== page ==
India must take lessons from its neighbour Nepal on gender equality. The Himalayan country has made some important decisions on female participation in policy and politics. Their new inclusive efforts include recognising LGBTQ, Dalit women and other demographic, regional, community and gender participation. Here’s the next edition of DemocraShe with Ujwal Thapa who is president of Bibek Sheel Nepal Party & founder of ‘Entrepreneurs 4 Nepal’ movement.

How would you assess the gender rights situation in Nepal? 

Things have dramatically improved in Nepal in the last decade resulting in a broader gender equality ensuring constitution on many fronts. Laws are being made to ensure gender equality and much progress on the even on the issues of LGBT. Nepal now recognises third gender in its citizenship and the constitution now protects against any form of gender discrimination. Nepali society do suffer from the hangover of gender violence that comes from a society that for centuries practiced a conservative patriarchy culture of the past. Still today, conservative male political leaders of major parities remain a thorn in ensuring speedier justice and sound gender friendly laws from being made / implemented. But we have made a start.

UjwalThapa Nepal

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Has reservation for women in different positions, including politics been a success story?

Yes the affirmative action (reservation) in political institutions has created an immense possibility specially after the new constitution of Nepal was made in 2015. There is a minimum 33% women representation in Nepal’s parliament and even 40% women participation (13,000 women including 6,000 Dalit women) in the 753 local governments (municipalities) of Nepal. One out of the 2 leaders of each municipalities has to be a women. This has led to participation of Nepali women in all aspects of decision making they were traditionally exempt from. Furthermore at least 33% representations of all political parties leadership should be women. In the last decade or so, the president of Nepal is now a woman, the ex-speaker and chief justice in the last 5 years has been women in the recent past.

How would you say is the women’s movement in Nepal and how are they bringing a bigger voice to the table?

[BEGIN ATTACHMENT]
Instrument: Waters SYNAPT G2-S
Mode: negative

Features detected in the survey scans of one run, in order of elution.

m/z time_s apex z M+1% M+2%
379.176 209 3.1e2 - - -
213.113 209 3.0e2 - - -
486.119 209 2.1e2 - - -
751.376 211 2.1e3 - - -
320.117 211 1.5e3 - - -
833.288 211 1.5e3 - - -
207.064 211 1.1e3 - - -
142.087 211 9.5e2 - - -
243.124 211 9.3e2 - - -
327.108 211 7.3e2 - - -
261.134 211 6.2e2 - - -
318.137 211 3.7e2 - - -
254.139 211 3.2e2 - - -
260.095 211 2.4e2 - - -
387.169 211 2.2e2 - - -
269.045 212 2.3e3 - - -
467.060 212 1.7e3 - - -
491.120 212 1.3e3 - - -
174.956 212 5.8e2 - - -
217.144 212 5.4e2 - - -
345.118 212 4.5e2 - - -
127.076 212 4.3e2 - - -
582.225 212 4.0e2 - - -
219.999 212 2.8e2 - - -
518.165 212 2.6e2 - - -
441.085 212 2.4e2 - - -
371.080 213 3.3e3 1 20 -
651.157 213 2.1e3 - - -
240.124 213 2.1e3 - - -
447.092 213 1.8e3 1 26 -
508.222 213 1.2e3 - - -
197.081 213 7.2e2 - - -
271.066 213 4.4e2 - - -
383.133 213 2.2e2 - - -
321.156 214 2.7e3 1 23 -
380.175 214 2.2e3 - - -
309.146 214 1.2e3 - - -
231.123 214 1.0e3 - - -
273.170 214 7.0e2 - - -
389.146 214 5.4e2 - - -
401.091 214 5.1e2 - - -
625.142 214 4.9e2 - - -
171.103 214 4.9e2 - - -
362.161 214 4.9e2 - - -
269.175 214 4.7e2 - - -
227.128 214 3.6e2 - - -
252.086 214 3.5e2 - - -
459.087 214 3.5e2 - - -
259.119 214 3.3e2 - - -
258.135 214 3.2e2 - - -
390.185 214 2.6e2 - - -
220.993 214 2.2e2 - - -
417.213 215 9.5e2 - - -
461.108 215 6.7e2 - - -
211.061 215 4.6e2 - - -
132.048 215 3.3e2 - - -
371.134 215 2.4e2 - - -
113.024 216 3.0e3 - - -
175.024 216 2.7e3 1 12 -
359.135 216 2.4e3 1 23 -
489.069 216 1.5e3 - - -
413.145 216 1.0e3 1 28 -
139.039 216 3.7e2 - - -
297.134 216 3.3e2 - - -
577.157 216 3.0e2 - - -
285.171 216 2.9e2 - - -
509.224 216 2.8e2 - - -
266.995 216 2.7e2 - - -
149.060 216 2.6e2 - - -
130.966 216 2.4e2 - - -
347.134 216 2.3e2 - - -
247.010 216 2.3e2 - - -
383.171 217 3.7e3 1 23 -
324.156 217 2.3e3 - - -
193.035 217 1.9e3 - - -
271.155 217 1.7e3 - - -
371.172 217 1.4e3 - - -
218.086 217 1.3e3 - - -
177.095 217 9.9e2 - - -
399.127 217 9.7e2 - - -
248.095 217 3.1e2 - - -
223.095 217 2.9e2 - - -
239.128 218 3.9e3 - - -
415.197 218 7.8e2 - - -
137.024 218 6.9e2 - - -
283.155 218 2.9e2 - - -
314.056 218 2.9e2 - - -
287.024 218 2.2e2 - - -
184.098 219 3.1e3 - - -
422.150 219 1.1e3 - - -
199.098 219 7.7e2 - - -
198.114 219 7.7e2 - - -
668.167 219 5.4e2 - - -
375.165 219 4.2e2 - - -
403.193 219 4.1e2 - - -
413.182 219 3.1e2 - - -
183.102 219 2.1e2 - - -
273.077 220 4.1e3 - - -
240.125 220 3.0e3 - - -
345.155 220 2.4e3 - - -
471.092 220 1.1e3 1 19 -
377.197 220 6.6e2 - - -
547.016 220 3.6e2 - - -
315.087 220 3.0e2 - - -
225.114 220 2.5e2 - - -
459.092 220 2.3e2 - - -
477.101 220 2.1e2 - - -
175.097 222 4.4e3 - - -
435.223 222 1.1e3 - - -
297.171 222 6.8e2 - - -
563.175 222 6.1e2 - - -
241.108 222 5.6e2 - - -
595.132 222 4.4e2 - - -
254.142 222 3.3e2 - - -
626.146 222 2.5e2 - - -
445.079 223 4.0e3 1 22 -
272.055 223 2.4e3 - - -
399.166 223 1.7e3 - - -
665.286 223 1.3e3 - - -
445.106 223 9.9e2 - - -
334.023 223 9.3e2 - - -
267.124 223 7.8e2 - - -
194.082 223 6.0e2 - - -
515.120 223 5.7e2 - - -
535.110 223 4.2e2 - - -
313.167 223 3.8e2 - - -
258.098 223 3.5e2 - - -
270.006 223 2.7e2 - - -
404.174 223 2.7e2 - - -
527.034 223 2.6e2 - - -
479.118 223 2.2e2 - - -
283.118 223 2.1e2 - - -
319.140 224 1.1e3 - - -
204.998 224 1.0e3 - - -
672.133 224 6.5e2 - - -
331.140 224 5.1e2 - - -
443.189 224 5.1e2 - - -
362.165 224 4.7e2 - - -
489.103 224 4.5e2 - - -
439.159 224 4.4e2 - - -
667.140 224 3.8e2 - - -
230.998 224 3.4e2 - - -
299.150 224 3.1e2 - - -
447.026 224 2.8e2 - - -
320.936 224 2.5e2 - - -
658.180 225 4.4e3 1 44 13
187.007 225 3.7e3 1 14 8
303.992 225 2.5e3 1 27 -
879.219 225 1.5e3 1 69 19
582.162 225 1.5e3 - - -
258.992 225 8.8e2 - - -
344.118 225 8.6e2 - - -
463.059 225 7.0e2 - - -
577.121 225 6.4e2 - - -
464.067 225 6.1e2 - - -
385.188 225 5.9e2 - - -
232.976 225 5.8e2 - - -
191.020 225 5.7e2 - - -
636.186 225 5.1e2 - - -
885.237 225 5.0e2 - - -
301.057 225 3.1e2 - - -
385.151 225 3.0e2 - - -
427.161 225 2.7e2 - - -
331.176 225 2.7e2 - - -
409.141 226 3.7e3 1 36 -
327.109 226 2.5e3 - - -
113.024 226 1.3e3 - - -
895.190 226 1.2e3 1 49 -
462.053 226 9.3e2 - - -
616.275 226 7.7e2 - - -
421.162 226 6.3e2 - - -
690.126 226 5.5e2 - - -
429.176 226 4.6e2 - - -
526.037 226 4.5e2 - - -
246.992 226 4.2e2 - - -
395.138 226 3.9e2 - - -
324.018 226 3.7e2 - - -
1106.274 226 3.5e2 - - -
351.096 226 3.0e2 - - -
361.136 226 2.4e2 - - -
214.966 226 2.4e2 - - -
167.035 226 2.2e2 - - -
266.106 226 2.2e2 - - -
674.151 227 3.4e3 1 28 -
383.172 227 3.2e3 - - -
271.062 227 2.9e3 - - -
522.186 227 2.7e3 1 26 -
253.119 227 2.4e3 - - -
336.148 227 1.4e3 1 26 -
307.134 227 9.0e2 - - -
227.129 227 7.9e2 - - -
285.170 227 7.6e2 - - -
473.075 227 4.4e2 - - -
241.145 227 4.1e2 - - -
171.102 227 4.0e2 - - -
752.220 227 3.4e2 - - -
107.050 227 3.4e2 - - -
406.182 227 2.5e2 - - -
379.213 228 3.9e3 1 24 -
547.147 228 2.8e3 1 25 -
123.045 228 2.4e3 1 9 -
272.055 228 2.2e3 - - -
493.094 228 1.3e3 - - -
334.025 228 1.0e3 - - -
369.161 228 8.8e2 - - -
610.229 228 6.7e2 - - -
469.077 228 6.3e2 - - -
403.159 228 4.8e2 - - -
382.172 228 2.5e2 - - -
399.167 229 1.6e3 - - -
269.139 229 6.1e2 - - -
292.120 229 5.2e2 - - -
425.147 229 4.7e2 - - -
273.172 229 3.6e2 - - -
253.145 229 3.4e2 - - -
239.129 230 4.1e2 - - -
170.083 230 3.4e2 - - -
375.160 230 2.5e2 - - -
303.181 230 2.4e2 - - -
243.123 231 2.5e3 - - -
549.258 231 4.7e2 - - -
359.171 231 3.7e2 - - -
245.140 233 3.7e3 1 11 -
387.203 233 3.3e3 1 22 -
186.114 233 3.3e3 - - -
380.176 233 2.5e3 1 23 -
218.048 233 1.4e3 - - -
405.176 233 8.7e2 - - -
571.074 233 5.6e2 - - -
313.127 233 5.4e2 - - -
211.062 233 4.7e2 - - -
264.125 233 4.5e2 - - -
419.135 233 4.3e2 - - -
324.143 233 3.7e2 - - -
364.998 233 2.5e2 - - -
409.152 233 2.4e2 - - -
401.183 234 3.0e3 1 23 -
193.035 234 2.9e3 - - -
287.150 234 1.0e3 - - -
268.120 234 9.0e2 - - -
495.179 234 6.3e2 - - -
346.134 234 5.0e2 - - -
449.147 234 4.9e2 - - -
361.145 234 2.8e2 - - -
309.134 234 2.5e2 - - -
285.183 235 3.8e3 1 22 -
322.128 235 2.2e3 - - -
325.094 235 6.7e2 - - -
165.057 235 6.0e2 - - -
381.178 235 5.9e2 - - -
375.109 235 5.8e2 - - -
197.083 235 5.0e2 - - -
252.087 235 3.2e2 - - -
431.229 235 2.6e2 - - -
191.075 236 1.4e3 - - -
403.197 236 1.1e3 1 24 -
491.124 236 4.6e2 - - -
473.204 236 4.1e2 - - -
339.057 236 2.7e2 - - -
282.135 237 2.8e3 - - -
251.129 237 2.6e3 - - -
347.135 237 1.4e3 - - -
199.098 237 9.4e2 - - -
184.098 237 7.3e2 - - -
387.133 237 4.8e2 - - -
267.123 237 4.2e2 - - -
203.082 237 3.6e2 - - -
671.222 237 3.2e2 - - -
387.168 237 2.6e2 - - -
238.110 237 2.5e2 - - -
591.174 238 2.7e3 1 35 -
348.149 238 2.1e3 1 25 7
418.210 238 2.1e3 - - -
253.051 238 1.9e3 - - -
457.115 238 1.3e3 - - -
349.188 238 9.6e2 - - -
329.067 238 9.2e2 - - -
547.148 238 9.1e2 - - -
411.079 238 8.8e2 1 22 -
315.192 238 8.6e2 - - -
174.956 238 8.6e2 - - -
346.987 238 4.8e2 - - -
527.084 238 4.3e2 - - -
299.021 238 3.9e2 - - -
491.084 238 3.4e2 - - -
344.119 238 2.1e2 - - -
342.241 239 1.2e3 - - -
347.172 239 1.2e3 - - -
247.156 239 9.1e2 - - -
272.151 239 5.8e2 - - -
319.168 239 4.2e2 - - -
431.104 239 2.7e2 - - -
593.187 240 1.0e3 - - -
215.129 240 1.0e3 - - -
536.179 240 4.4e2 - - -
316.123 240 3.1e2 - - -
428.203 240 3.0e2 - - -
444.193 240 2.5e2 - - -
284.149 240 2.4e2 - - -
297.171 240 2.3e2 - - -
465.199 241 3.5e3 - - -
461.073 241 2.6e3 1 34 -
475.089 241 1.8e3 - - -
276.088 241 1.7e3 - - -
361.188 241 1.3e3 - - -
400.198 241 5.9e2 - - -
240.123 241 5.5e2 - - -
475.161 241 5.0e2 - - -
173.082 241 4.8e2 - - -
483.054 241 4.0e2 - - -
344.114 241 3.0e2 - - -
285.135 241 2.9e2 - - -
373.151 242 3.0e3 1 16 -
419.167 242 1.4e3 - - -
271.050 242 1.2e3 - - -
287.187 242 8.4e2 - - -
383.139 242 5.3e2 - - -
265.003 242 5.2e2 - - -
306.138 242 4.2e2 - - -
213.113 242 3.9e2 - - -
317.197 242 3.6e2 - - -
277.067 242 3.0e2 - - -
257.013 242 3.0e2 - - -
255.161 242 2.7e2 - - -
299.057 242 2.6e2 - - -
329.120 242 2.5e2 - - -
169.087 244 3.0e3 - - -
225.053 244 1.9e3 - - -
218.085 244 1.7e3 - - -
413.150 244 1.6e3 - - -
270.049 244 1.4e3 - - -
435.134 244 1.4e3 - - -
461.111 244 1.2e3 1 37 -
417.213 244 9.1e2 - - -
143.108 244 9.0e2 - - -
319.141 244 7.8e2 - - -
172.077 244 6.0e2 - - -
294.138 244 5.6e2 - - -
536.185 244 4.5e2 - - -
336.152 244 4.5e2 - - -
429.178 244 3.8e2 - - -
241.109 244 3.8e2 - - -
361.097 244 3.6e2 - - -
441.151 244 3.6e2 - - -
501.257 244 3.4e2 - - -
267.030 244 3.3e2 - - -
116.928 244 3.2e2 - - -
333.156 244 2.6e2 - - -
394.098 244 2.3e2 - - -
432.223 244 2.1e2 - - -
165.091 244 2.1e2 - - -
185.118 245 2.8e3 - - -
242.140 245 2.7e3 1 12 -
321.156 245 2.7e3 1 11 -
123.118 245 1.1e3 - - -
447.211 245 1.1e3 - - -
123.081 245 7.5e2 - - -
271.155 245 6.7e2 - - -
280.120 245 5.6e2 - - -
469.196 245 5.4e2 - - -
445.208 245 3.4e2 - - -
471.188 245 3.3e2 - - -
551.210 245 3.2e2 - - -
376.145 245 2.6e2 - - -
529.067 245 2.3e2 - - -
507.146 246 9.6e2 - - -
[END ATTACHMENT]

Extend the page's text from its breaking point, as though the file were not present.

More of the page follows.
Nearly a decade ago, a movement called “OccupyBaluwatar” cropped up where youth and activists from all walks of life marched to protest against gender based violence and lack of governmental actions and laws governing it. Similar movements have emerged when atrocities happen.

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Women’s movement in Nepal is currently being led by youth and various civil society organizations and the mainstream media is very vigilant on this issue. At times the activists even collaborate with international organizations to ensure that Nepal implement the internal and international  gender equality laws that she has signed up for. With the literacy level riding rapidly at 66 % and women now are increasingly breadwinners of their families and this has impacted the way society treats its women.

Things have dramatically improved in Nepal in the last decade resulting in a broader gender equality ensuring constitution on many fronts – Ujwal Thapa

How would you describe the economic status of women as they shoulder most of the burden in maintaining the day-to-day finances of their families?

One third of Nepal’s economy is through remittance by nearly 5 million Nepalis (more than 95% of them male). So the women back home bear the responsibility of running their homes and the money sent from abroad.

So in many families where men go out of the country to work, women are now the primary decision makers in rural villages, from education to health to running the households.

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Nepal has become infamous for trafficking of women, how is that being addressed within Nepal?

Increased awareness in women empowerment within families and broader society has ensured that now more girls go to school and the state has intervened to ensure they are given more opportunities to study. Anuradha Koirala, Chairperson of Maiti Nepal a famous organization that was effective against women trafficking, is the governor of the powerful province 3 of Nepal where much trafficking happened in the past. Because we have elected women representative from the top and at middle and bottom levels since the last 2 years, there is a lot of optimism. But still gender violence mitigation needs more awareness and speedier justice with more empowered women needed specially in the sector of bureaucracy, security and judiciary.

Pictures by Ujwal.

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